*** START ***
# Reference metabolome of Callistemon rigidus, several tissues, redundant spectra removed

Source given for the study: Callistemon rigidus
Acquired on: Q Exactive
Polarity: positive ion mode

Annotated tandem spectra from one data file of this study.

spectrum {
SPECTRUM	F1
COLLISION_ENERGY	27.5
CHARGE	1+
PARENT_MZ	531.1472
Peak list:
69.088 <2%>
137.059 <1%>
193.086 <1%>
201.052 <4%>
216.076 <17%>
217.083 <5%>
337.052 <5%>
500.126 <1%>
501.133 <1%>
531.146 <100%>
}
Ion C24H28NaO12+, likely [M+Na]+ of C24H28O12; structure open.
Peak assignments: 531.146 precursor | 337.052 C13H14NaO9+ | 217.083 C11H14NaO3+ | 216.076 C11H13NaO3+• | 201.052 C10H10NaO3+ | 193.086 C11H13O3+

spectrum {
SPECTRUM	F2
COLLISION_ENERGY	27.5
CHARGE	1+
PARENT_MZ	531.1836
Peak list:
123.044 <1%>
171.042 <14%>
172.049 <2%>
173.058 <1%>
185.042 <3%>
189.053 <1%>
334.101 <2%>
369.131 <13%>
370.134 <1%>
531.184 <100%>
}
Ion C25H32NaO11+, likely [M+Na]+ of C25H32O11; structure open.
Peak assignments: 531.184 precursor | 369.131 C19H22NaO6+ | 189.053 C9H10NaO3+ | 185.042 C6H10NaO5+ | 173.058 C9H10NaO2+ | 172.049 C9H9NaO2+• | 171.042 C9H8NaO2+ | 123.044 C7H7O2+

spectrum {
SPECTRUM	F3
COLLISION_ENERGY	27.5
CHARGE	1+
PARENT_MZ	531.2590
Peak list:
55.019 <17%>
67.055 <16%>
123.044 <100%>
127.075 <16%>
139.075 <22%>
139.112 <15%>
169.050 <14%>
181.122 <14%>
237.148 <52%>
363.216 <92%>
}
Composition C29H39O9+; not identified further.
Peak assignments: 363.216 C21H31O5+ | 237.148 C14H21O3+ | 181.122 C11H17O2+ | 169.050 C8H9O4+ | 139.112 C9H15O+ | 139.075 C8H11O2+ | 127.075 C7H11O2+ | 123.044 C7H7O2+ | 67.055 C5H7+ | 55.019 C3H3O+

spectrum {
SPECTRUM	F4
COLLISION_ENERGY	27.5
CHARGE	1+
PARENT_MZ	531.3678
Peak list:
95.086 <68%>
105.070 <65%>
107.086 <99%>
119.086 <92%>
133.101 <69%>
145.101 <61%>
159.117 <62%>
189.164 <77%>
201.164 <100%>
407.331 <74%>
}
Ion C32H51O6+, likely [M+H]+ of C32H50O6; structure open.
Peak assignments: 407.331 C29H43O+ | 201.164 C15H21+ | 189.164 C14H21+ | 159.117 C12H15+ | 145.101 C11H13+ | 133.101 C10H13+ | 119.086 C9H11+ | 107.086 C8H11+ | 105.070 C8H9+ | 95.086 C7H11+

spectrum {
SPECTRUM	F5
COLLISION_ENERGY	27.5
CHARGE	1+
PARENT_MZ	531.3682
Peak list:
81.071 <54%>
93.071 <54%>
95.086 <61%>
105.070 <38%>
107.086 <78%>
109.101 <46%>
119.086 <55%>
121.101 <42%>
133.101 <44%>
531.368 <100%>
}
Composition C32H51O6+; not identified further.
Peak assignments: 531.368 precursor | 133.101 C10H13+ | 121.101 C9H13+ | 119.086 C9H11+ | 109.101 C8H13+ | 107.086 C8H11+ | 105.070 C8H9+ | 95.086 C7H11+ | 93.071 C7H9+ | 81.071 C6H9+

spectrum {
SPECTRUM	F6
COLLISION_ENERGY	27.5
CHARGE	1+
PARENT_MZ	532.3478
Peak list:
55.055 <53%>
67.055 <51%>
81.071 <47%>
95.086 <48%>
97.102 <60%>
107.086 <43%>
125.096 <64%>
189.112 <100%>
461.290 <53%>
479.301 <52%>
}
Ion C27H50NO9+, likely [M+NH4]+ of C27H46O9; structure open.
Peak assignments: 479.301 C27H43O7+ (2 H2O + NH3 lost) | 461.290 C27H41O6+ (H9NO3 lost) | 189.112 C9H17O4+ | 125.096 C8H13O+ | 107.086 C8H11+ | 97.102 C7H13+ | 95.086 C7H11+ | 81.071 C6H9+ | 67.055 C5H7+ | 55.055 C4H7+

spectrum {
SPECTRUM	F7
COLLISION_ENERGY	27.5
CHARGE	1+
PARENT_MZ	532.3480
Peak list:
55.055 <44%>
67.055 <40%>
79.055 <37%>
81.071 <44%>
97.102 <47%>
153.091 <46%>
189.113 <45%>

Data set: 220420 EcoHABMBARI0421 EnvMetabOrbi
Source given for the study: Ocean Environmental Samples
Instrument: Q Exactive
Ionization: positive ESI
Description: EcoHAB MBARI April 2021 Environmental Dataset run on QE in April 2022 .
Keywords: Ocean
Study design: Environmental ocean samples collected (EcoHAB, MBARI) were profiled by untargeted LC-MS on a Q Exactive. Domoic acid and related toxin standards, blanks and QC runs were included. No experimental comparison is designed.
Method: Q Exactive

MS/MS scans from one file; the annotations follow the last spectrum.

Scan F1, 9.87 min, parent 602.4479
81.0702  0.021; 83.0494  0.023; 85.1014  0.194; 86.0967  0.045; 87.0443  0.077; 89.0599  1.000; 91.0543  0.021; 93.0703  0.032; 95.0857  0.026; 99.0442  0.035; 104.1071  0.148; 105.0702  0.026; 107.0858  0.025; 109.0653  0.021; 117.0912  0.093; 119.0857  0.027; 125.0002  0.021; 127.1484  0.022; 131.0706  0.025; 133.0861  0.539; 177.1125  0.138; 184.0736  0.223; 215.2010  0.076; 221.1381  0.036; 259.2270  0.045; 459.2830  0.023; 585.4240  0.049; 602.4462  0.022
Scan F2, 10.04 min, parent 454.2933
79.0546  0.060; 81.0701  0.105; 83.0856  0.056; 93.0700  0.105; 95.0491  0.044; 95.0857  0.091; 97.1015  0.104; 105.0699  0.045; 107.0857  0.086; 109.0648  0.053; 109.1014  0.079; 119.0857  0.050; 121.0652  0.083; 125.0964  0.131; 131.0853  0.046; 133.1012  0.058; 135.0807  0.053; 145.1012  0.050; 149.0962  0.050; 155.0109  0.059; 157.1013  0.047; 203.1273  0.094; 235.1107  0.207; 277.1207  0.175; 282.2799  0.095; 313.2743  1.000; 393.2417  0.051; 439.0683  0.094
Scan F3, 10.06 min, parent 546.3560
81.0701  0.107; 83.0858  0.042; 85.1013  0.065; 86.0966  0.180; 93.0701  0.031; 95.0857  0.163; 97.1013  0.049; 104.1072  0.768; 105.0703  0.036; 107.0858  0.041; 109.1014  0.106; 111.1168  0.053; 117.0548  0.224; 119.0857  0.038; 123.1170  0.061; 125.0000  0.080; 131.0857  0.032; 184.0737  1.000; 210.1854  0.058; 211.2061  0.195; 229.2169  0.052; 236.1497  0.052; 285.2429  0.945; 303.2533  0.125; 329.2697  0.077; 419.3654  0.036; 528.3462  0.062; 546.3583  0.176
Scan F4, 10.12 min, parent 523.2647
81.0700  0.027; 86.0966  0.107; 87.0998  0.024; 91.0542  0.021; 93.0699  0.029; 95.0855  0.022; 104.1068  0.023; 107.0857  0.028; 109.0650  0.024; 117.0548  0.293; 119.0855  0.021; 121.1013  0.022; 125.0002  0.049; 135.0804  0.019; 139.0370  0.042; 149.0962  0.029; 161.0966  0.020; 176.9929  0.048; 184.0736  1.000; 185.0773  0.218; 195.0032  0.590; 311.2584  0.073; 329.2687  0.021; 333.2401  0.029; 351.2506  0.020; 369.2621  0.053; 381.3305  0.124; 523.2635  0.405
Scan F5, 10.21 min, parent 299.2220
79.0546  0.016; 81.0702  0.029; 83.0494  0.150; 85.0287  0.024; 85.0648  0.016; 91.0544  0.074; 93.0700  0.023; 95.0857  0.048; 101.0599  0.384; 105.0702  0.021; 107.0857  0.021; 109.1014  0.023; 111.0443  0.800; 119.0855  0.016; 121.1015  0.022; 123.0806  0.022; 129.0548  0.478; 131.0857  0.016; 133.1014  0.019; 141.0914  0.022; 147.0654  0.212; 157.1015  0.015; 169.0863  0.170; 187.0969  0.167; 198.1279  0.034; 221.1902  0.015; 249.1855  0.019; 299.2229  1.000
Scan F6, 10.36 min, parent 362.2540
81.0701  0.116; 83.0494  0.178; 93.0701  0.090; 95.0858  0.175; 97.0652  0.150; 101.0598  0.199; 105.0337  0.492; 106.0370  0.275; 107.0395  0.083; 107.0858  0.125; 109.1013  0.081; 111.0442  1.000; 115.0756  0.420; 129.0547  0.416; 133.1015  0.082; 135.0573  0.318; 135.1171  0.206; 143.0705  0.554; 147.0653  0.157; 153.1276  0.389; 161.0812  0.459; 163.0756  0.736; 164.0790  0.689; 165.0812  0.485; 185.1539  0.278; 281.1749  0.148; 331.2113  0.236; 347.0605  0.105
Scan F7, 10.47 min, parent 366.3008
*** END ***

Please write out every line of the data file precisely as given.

# Reference metabolome of Callistemon rigidus, several tissues, redundant spectra removed

Source given for the study: Callistemon rigidus
Acquired on: Q Exactive
Polarity: positive ion mode

Annotated tandem spectra from one data file of this study.

spectrum {
SPECTRUM	F1
COLLISION_ENERGY	27.5
CHARGE	1+
PARENT_MZ	531.1472
Peak list:
69.088 <2%>
137.059 <1%>
193.086 <1%>
201.052 <4%>
216.076 <17%>
217.083 <5%>
337.052 <5%>
500.126 <1%>
501.133 <1%>
531.146 <100%>
}
Ion C24H28NaO12+, likely [M+Na]+ of C24H28O12; structure open.
Peak assignments: 531.146 precursor | 337.052 C13H14NaO9+ | 217.083 C11H14NaO3+ | 216.076 C11H13NaO3+• | 201.052 C10H10NaO3+ | 193.086 C11H13O3+

spectrum {
SPECTRUM	F2
COLLISION_ENERGY	27.5
CHARGE	1+
PARENT_MZ	531.1836
Peak list:
123.044 <1%>
171.042 <14%>
172.049 <2%>
173.058 <1%>
185.042 <3%>
189.053 <1%>
334.101 <2%>
369.131 <13%>
370.134 <1%>
531.184 <100%>
}
Ion C25H32NaO11+, likely [M+Na]+ of C25H32O11; structure open.
Peak assignments: 531.184 precursor | 369.131 C19H22NaO6+ | 189.053 C9H10NaO3+ | 185.042 C6H10NaO5+ | 173.058 C9H10NaO2+ | 172.049 C9H9NaO2+• | 171.042 C9H8NaO2+ | 123.044 C7H7O2+

spectrum {
SPECTRUM	F3
COLLISION_ENERGY	27.5
CHARGE	1+
PARENT_MZ	531.2590
Peak list:
55.019 <17%>
67.055 <16%>
123.044 <100%>
127.075 <16%>
139.075 <22%>
139.112 <15%>
169.050 <14%>
181.122 <14%>
237.148 <52%>
363.216 <92%>
}
Composition C29H39O9+; not identified further.
Peak assignments: 363.216 C21H31O5+ | 237.148 C14H21O3+ | 181.122 C11H17O2+ | 169.050 C8H9O4+ | 139.112 C9H15O+ | 139.075 C8H11O2+ | 127.075 C7H11O2+ | 123.044 C7H7O2+ | 67.055 C5H7+ | 55.019 C3H3O+

spectrum {
SPECTRUM	F4
COLLISION_ENERGY	27.5
CHARGE	1+
PARENT_MZ	531.3678
Peak list:
95.086 <68%>
105.070 <65%>
107.086 <99%>
119.086 <92%>
133.101 <69%>
145.101 <61%>
159.117 <62%>
189.164 <77%>
201.164 <100%>
407.331 <74%>
}
Ion C32H51O6+, likely [M+H]+ of C32H50O6; structure open.
Peak assignments: 407.331 C29H43O+ | 201.164 C15H21+ | 189.164 C14H21+ | 159.117 C12H15+ | 145.101 C11H13+ | 133.101 C10H13+ | 119.086 C9H11+ | 107.086 C8H11+ | 105.070 C8H9+ | 95.086 C7H11+

spectrum {
SPECTRUM	F5
COLLISION_ENERGY	27.5
CHARGE	1+
PARENT_MZ	531.3682
Peak list:
81.071 <54%>
93.071 <54%>
95.086 <61%>
105.070 <38%>
107.086 <78%>
109.101 <46%>
119.086 <55%>
121.101 <42%>
133.101 <44%>
531.368 <100%>
}
Composition C32H51O6+; not identified further.
Peak assignments: 531.368 precursor | 133.101 C10H13+ | 121.101 C9H13+ | 119.086 C9H11+ | 109.101 C8H13+ | 107.086 C8H11+ | 105.070 C8H9+ | 95.086 C7H11+ | 93.071 C7H9+ | 81.071 C6H9+

spectrum {
SPECTRUM	F6
COLLISION_ENERGY	27.5
CHARGE	1+
PARENT_MZ	532.3478
Peak list:
55.055 <53%>
67.055 <51%>
81.071 <47%>
95.086 <48%>
97.102 <60%>
107.086 <43%>
125.096 <64%>
189.112 <100%>
461.290 <53%>
479.301 <52%>
}
Ion C27H50NO9+, likely [M+NH4]+ of C27H46O9; structure open.
Peak assignments: 479.301 C27H43O7+ (2 H2O + NH3 lost) | 461.290 C27H41O6+ (H9NO3 lost) | 189.112 C9H17O4+ | 125.096 C8H13O+ | 107.086 C8H11+ | 97.102 C7H13+ | 95.086 C7H11+ | 81.071 C6H9+ | 67.055 C5H7+ | 55.055 C4H7+

spectrum {
SPECTRUM	F7
COLLISION_ENERGY	27.5
CHARGE	1+
PARENT_MZ	532.3480
Peak list:
55.055 <44%>
67.055 <40%>
79.055 <37%>
81.071 <44%>
97.102 <47%>
153.091 <46%>
189.113 <45%>

Data set: 220420 EcoHABMBARI0421 EnvMetabOrbi
Source given for the study: Ocean Environmental Samples
Instrument: Q Exactive
Ionization: positive ESI
Description: EcoHAB MBARI April 2021 Environmental Dataset run on QE in April 2022 .
Keywords: Ocean
Study design: Environmental ocean samples collected (EcoHAB, MBARI) were profiled by untargeted LC-MS on a Q Exactive. Domoic acid and related toxin standards, blanks and QC runs were included. No experimental comparison is designed.
Method: Q Exactive

MS/MS scans from one file; the annotations follow the last spectrum.

Scan F1, 9.87 min, parent 602.4479
81.0702  0.021; 83.0494  0.023; 85.1014  0.194; 86.0967  0.045; 87.0443  0.077; 89.0599  1.000; 91.0543  0.021; 93.0703  0.032; 95.0857  0.026; 99.0442  0.035; 104.1071  0.148; 105.0702  0.026; 107.0858  0.025; 109.0653  0.021; 117.0912  0.093; 119.0857  0.027; 125.0002  0.021; 127.1484  0.022; 131.0706  0.025; 133.0861  0.539; 177.1125  0.138; 184.0736  0.223; 215.2010  0.076; 221.1381  0.036; 259.2270  0.045; 459.2830  0.023; 585.4240  0.049; 602.4462  0.022
Scan F2, 10.04 min, parent 454.2933
79.0546  0.060; 81.0701  0.105; 83.0856  0.056; 93.0700  0.105; 95.0491  0.044; 95.0857  0.091; 97.1015  0.104; 105.0699  0.045; 107.0857  0.086; 109.0648  0.053; 109.1014  0.079; 119.0857  0.050; 121.0652  0.083; 125.0964  0.131; 131.0853  0.046; 133.1012  0.058; 135.0807  0.053; 145.1012  0.050; 149.0962  0.050; 155.0109  0.059; 157.1013  0.047; 203.1273  0.094; 235.1107  0.207; 277.1207  0.175; 282.2799  0.095; 313.2743  1.000; 393.2417  0.051; 439.0683  0.094
Scan F3, 10.06 min, parent 546.3560
81.0701  0.107; 83.0858  0.042; 85.1013  0.065; 86.0966  0.180; 93.0701  0.031; 95.0857  0.163; 97.1013  0.049; 104.1072  0.768; 105.0703  0.036; 107.0858  0.041; 109.1014  0.106; 111.1168  0.053; 117.0548  0.224; 119.0857  0.038; 123.1170  0.061; 125.0000  0.080; 131.0857  0.032; 184.0737  1.000; 210.1854  0.058; 211.2061  0.195; 229.2169  0.052; 236.1497  0.052; 285.2429  0.945; 303.2533  0.125; 329.2697  0.077; 419.3654  0.036; 528.3462  0.062; 546.3583  0.176
Scan F4, 10.12 min, parent 523.2647
81.0700  0.027; 86.0966  0.107; 87.0998  0.024; 91.0542  0.021; 93.0699  0.029; 95.0855  0.022; 104.1068  0.023; 107.0857  0.028; 109.0650  0.024; 117.0548  0.293; 119.0855  0.021; 121.1013  0.022; 125.0002  0.049; 135.0804  0.019; 139.0370  0.042; 149.0962  0.029; 161.0966  0.020; 176.9929  0.048; 184.0736  1.000; 185.0773  0.218; 195.0032  0.590; 311.2584  0.073; 329.2687  0.021; 333.2401  0.029; 351.2506  0.020; 369.2621  0.053; 381.3305  0.124; 523.2635  0.405
Scan F5, 10.21 min, parent 299.2220
79.0546  0.016; 81.0702  0.029; 83.0494  0.150; 85.0287  0.024; 85.0648  0.016; 91.0544  0.074; 93.0700  0.023; 95.0857  0.048; 101.0599  0.384; 105.0702  0.021; 107.0857  0.021; 109.1014  0.023; 111.0443  0.800; 119.0855  0.016; 121.1015  0.022; 123.0806  0.022; 129.0548  0.478; 131.0857  0.016; 133.1014  0.019; 141.0914  0.022; 147.0654  0.212; 157.1015  0.015; 169.0863  0.170; 187.0969  0.167; 198.1279  0.034; 221.1902  0.015; 249.1855  0.019; 299.2229  1.000
Scan F6, 10.36 min, parent 362.2540
81.0701  0.116; 83.0494  0.178; 93.0701  0.090; 95.0858  0.175; 97.0652  0.150; 101.0598  0.199; 105.0337  0.492; 106.0370  0.275; 107.0395  0.083; 107.0858  0.125; 109.1013  0.081; 111.0442  1.000; 115.0756  0.420; 129.0547  0.416; 133.1015  0.082; 135.0573  0.318; 135.1171  0.206; 143.0705  0.554; 147.0653  0.157; 153.1276  0.389; 161.0812  0.459; 163.0756  0.736; 164.0790  0.689; 165.0812  0.485; 185.1539  0.278; 281.1749  0.148; 331.2113  0.236; 347.0605  0.105
Scan F7, 10.47 min, parent 366.3008